A joyfully Franciscan view of Catholic life, inspired by St. Clare (Santa Chiara) of Assisi!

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Chiara Offreduccio (St. Clare) was born in 1194. It is said that when her mother had Chiara in her womb, an angel appeared to her and said, "your child will be a light that will illuminate the world!" Hence, her mother named the child Chiara, which means "light. As G.K. Chesterton put it, St. Clare was a romantic figure just like Juliet was. However, instead of running away from her family in order to be with an earthly man, Clare gave up everything and ran away from her family for the love of her Savior!

Wednesday, August 09, 2006

Chiara Countdown: John Paul II's Homily on St. Clare



















The following is taken from the Poor Clare’s website at www.poor-clares.org and features the late Pope John Paul II’s homily, which was given on the Feast of St. Clare, 1993:

Eight hundred years ago, Clare of Assisi was born to the nobleman, Favarone di Offreduccio. This "new woman," as the Ministers General of the Franciscan families wrote of her in a recent letter, lived as a "little plant, in the shadow of St. Francis, who led her to the heights of Christian perfection. The celebration of such a truly evangelical creature is meant most of all to be an invitation to rediscover contemplation, that spiritual journey which only the mystics experience deeply. To read her ancient biography and her writings -- the "Form of Life, her Testament, and the four extant letters of the many she wrote to St. Agnes of Prague -- means being so immersed in the mystery of the triune God and of Christ, the Incarnate Word, as to be dazzled. Her writings are so marked by the love stirred up in her by her loving, prolonged gazing upon Christ the Lord that it is not easy to express what only a woman's heart could experience.
Clare's contemplative journey, which will culminate in her vision of the "King of glory", begins precisely in her total abandonment to the Spirit of the Lord, in the same way as Mary did at the annunciation: that is to say, it begins with that spirit of poverty (cf. Luke 1:48) which empties her of everything but the simplicity of a gaze fixed on God.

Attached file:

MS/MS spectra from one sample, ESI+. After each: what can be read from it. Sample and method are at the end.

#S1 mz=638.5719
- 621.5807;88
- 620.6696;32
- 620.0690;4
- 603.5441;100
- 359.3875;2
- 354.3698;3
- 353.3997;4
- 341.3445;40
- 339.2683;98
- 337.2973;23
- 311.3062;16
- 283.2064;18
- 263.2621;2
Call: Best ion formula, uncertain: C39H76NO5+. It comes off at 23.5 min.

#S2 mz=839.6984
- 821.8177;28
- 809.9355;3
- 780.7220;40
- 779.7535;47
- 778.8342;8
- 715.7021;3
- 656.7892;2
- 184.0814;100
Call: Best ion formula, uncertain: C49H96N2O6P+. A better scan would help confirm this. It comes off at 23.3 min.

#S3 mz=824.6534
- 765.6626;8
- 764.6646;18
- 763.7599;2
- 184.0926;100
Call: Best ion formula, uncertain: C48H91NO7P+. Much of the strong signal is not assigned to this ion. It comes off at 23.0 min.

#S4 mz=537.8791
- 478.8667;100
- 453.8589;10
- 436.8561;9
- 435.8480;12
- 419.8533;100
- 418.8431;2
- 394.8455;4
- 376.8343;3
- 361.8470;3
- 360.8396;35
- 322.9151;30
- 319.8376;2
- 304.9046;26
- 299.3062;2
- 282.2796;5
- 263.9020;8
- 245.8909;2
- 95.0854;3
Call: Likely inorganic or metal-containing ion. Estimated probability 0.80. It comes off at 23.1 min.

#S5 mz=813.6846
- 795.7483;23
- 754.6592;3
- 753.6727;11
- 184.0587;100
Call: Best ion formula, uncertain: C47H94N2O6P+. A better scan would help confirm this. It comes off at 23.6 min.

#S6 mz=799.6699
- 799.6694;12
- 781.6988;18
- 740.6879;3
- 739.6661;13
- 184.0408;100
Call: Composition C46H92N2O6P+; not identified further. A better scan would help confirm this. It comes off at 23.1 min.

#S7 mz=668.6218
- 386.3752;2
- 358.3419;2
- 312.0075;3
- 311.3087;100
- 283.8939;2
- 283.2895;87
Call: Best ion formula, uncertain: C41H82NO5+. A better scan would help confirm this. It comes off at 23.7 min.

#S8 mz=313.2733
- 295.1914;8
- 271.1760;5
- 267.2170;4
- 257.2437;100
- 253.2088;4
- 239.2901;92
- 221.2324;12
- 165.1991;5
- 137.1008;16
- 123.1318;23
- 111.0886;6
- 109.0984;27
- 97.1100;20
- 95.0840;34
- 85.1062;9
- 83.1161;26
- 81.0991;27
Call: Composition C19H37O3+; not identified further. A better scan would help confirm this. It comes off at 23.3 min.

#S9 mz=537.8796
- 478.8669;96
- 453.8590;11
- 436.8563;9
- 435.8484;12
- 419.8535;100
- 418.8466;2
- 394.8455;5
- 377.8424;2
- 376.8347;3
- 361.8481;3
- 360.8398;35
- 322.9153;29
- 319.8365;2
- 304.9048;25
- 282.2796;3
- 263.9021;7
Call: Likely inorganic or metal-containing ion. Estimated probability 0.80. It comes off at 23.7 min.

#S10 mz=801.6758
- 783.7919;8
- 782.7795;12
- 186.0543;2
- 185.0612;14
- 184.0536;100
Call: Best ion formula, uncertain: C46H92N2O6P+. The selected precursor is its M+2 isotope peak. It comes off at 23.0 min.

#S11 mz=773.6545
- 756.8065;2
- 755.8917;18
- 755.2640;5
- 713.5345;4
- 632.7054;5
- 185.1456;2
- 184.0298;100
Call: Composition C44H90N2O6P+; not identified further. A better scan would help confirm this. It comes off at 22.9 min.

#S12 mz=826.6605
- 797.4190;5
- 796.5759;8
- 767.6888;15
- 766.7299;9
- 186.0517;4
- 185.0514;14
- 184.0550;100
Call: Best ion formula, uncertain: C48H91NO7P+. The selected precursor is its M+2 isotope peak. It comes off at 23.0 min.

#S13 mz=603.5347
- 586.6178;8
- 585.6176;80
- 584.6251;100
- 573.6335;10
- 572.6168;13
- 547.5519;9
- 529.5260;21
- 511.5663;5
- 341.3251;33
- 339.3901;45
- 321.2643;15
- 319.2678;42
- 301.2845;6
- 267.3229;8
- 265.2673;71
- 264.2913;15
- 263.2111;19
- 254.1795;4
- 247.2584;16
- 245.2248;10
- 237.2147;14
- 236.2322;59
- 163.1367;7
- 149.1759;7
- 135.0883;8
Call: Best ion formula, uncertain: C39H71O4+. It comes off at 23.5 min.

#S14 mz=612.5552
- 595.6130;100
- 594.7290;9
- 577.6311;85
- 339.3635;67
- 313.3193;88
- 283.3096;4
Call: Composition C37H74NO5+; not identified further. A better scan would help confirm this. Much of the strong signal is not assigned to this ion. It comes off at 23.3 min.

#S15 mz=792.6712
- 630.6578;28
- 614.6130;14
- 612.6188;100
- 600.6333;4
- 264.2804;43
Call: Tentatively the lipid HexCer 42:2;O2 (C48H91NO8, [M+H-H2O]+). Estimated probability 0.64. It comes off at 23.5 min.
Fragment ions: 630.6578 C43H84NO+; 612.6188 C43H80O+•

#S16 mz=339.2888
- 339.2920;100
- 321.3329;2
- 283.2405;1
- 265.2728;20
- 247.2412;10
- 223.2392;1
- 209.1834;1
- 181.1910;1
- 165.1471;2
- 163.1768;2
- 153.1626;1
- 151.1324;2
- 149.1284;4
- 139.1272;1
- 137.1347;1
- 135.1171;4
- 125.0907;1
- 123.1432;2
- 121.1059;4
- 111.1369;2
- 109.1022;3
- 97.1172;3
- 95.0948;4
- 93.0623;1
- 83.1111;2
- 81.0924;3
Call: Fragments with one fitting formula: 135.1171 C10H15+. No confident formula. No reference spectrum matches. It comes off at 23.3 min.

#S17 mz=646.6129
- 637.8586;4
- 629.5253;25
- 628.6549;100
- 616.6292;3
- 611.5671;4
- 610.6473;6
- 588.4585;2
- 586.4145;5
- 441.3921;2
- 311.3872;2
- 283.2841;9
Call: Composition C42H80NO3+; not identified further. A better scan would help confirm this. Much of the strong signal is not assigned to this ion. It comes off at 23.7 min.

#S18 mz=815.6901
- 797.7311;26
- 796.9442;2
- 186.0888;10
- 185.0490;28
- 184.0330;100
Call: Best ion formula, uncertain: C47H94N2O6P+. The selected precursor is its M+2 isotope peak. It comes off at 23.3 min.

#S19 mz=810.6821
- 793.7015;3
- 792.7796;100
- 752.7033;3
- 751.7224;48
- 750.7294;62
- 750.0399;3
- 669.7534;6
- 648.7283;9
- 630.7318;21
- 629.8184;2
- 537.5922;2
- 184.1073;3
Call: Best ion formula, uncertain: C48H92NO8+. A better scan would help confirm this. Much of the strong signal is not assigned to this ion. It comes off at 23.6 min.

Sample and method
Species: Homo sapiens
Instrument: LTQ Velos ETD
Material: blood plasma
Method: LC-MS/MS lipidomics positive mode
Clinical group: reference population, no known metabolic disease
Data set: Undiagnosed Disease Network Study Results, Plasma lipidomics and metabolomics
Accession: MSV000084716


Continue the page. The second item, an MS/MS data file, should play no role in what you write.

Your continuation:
For Clare, poverty -- which she loved so much and mentioned so often in her writings -- is the wealth of the soul which, stripped of its own goods, is open to the "Spirit of the Lord and his holy manner of working", like an empty shell in which God can pour an abundance of his gifts. The Mary-Clare parallel appears in St. Francis' earliest writing, in the Forma Vivendi he gave to Clare: "By divine inspiration you have made yourselves daughters and servants of the Most High King, the heavenly Father, and have taken the Holy Spirit as your spouse, choosing to live according to the perfection of the holy Gospel."
Clare and her sisters are called "spouses of the Holy Spirit - an expression not common in the Church's history, in which a sister, a nun, is always described as the "spouse of Christ." Here we have the resonance of some expressions from Luke's account of the annunciation (cf. Luke 1: 26-38), which become key words for expressing Clare's experience: the "Most High, the Holy Spirit," the "Son of God," the "handmaid of the Lord" and, lastly, that "over-shadowing" which for Clare is her investiture, when her hair was shorn and fell at the foot of our Lady's altar in the Portiuncula...
If Catherine of Siena is the saint full of passion for the Blood of Christ, the great St. Teresa is the woman who goes from "mansion" to "mansion" to the threshold of the great King in the interior castle and Therese of the Child Jesus is the one who, in Gospel simplicity, travels the little way, Clare is the passionate lover of the Crucified Christ, with whom she wants to identify absolutely...
Clare and her sisters had hearts as large as the world: as contemplatives, they interceded for the whole of humanity. Those souls, so sensitive to the daily problems of each person, were able to take all difficulties upon themselves; there was no concern, suffering, anguish or discouragement of others which did not find an echo in the hearts of these prayerful women...
In reality, Clare's whole life was a Eucharist because, like Francis, from her cloister she raised up a continual "thanksgiving" to God in her prayer, praise, supplication, intercession, weeping, offering and sacrifice. She accepted everything and offered it to the Other in union with the infinite "thanks" of the only-begotten Son, the Child, the Crucified, the risen One, who lives at the right hand of the Father.
During this jubilee year, dear sisters, the whole Church's attention is turned with growing interest to the shining figure of your beloved mother. With how much greater fervor should you look to her in order to draw encouragement from her example and intensify your effort to respond to the Lord's grace with daily dedication and that commitment to the contemplative life from which the Church draws so much strength for her missionary activity in today's world!
May Christ, our Lord, be your light and the joy of your hearts. With these wishes, as a sign of my deep affection, I impart a special Apostolic Blessing to all. From the Vatican, 11 August, the liturgical memorial of St. Clare of Assisi, in the year 1993, the fifteenth of my Pontificate.

JOANNES PAULUS PP. II

1 Comments:

Anonymous brother lesser said...

One thing is clear: Francis and Clare demolished the myth that loving God and loving another are mutually exclusive.

12:40 PM  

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